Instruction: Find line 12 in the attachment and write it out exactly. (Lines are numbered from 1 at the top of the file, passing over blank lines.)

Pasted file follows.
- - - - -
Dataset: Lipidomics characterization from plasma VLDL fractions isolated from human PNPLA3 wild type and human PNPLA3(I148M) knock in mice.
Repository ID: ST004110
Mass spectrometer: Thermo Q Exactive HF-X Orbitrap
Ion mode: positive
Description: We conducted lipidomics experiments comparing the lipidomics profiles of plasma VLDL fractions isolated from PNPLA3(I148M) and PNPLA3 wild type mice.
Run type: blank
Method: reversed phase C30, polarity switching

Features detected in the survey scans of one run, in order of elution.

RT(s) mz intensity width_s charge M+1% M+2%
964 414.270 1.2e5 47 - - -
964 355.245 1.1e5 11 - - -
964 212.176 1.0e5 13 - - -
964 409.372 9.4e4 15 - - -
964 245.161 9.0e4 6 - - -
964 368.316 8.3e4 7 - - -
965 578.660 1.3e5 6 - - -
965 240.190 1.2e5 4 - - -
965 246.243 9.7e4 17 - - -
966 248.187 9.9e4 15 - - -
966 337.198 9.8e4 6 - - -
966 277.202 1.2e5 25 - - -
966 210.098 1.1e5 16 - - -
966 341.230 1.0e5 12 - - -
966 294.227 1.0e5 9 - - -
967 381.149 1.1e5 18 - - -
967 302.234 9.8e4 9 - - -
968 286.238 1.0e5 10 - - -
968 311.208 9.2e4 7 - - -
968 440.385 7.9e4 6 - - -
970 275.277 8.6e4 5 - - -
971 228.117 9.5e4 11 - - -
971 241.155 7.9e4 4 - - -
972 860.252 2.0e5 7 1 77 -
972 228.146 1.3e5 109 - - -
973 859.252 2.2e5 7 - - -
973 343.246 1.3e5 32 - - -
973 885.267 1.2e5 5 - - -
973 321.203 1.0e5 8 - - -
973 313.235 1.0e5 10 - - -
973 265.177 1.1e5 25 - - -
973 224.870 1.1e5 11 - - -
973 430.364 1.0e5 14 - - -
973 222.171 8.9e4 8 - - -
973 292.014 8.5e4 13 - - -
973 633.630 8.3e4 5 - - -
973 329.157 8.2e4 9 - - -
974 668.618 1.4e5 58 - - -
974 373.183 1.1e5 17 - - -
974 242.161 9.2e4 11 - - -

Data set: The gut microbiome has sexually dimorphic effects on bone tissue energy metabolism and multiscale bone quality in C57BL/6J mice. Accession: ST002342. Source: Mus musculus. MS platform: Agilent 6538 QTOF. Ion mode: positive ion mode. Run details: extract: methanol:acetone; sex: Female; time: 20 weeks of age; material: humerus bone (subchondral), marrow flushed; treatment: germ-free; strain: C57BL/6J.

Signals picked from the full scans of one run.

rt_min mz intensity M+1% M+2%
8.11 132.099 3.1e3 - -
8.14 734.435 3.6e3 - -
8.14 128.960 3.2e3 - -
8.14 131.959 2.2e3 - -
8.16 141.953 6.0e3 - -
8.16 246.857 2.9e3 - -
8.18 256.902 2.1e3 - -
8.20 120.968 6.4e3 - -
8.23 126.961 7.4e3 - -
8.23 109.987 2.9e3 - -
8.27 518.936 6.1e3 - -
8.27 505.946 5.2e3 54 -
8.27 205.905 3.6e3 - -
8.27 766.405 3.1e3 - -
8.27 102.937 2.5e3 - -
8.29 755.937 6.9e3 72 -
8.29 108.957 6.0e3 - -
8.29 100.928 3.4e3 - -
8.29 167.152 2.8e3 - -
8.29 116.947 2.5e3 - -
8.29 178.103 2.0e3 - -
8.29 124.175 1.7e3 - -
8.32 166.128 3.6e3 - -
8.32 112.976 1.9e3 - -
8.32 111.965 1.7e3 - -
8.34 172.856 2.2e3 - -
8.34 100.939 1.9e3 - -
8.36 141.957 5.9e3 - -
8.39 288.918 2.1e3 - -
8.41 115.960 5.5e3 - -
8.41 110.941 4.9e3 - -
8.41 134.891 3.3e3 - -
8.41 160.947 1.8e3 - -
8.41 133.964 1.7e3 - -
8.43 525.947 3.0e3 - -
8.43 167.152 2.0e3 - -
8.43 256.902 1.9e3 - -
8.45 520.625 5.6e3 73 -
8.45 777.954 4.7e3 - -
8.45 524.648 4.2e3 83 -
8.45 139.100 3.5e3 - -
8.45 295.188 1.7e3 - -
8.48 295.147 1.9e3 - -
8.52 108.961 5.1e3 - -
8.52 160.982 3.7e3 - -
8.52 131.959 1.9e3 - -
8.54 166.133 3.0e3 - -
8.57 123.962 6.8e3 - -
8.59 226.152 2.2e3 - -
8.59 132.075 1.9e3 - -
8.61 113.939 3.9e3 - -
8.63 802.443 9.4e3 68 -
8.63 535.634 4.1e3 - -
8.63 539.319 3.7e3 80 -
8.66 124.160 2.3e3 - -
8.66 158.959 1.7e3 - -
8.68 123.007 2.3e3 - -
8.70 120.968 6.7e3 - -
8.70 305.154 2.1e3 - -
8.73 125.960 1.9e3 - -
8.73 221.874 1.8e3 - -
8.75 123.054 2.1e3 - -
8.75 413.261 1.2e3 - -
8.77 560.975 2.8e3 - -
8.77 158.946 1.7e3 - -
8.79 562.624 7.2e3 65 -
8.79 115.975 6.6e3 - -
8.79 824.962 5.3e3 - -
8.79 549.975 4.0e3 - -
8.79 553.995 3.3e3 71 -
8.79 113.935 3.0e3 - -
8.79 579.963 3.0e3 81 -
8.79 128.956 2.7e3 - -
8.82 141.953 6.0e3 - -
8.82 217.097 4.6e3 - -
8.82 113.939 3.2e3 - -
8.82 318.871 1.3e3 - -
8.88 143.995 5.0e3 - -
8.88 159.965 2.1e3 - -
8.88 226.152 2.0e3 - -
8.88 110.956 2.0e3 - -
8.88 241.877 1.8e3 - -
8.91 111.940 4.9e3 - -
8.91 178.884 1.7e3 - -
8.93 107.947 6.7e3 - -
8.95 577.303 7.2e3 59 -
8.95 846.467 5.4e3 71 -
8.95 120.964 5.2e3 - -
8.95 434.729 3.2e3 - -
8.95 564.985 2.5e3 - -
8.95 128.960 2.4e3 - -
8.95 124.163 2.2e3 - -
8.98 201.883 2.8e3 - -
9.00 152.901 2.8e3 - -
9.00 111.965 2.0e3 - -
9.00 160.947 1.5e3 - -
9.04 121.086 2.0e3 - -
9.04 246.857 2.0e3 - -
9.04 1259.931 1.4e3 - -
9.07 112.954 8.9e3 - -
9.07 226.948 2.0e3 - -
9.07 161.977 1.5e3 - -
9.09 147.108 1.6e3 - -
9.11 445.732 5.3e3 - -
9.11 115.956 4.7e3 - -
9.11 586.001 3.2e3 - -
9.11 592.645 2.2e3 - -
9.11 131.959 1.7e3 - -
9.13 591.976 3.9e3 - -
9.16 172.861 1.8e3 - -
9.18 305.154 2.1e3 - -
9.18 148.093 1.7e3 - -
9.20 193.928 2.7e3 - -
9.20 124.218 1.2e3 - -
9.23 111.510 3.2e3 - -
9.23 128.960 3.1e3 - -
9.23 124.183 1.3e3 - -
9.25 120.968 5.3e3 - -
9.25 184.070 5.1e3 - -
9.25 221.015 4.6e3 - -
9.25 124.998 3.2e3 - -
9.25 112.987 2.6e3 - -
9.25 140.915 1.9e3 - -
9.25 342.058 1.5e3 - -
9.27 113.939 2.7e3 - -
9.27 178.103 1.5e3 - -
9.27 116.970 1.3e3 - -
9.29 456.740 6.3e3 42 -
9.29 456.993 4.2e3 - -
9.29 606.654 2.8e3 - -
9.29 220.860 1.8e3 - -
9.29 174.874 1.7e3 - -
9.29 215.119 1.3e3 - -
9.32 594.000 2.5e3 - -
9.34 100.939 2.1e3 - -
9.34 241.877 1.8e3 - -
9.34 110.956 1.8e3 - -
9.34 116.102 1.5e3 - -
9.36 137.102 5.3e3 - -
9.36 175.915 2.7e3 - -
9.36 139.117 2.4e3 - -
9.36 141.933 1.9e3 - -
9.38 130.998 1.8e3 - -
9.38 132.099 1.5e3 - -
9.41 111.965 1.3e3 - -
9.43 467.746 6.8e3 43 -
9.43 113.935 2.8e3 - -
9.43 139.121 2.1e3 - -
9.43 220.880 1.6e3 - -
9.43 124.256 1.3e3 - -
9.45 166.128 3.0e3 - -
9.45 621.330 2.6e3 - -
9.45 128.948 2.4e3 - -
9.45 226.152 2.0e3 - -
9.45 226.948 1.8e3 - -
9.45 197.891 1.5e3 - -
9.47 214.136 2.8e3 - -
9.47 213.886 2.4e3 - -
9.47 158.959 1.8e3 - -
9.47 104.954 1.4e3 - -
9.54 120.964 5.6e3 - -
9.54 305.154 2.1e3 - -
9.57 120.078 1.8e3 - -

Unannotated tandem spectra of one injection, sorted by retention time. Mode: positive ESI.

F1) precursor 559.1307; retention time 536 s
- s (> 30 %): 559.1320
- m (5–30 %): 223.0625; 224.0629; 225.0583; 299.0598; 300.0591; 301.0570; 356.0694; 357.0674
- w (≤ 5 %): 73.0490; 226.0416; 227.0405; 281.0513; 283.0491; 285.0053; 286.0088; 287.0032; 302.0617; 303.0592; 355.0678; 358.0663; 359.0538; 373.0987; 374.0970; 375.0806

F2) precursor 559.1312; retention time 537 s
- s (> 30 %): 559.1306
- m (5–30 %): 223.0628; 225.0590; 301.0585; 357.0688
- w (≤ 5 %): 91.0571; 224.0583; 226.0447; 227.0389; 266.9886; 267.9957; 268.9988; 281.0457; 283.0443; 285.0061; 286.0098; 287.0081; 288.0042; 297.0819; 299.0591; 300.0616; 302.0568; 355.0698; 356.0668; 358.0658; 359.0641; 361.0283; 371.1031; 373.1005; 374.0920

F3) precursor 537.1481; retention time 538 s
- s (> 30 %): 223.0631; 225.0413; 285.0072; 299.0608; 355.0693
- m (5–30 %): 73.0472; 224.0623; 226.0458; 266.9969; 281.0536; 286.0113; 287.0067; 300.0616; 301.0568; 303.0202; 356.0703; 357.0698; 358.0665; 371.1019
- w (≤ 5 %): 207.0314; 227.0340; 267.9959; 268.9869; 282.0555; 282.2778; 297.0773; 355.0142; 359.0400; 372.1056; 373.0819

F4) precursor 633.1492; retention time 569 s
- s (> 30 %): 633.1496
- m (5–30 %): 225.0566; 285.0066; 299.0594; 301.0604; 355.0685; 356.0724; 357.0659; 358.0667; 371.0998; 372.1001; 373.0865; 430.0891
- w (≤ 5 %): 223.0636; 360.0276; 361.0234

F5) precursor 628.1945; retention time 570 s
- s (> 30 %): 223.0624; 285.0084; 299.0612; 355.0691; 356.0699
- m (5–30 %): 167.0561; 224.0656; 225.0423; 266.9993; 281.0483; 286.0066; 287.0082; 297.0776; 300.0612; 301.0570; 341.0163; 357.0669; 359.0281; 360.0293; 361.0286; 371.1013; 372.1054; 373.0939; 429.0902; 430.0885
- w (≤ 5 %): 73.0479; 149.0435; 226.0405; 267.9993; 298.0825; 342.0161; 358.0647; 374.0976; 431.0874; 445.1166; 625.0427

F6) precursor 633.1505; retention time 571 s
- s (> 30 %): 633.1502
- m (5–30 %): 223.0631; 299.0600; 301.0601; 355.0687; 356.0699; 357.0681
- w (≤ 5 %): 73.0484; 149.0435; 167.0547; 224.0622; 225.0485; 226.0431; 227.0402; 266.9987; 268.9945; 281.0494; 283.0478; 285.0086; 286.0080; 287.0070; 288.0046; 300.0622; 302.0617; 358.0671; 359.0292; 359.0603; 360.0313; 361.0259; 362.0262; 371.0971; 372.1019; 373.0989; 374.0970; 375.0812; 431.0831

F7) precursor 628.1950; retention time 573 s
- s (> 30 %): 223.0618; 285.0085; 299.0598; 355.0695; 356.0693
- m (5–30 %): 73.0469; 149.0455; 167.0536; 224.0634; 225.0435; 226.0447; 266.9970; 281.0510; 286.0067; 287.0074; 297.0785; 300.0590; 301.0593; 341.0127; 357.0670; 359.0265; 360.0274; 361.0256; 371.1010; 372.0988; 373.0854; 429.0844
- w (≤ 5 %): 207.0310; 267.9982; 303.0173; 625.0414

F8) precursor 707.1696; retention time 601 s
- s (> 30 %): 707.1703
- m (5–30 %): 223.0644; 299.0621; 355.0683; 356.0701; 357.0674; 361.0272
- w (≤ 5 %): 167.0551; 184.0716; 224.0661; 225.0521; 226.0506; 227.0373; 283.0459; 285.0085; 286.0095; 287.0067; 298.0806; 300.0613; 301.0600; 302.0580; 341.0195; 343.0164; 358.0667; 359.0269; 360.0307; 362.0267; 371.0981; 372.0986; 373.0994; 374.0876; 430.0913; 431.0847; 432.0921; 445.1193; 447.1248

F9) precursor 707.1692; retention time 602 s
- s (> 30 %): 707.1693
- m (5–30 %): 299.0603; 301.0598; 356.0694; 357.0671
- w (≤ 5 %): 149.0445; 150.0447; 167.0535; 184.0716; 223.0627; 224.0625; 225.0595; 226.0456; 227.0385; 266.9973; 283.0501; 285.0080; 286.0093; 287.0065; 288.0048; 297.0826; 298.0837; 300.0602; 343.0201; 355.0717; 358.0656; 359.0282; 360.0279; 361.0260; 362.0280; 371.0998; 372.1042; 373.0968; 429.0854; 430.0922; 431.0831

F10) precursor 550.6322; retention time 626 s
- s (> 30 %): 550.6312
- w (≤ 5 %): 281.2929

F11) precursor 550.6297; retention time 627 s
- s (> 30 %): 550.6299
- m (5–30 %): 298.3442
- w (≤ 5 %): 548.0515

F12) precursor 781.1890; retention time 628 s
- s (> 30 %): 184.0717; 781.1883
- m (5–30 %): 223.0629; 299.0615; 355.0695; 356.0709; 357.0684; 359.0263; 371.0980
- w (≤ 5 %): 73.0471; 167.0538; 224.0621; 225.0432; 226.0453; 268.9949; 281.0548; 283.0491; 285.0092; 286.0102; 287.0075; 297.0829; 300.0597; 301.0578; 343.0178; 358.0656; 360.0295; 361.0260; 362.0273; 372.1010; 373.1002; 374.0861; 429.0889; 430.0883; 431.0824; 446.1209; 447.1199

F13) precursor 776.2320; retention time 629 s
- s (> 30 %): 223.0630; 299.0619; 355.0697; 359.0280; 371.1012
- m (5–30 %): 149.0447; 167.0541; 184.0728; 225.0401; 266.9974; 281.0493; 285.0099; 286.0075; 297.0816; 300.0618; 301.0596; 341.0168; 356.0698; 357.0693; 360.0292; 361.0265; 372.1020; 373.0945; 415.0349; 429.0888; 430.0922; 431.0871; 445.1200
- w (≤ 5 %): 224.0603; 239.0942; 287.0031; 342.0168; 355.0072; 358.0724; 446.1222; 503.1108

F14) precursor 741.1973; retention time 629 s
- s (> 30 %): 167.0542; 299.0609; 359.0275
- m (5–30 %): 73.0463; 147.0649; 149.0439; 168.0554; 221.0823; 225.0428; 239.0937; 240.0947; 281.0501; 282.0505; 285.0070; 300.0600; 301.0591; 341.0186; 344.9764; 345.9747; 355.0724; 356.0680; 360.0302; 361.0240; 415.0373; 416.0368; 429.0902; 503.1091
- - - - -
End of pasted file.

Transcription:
964 212.176 1.0e5 13 - - -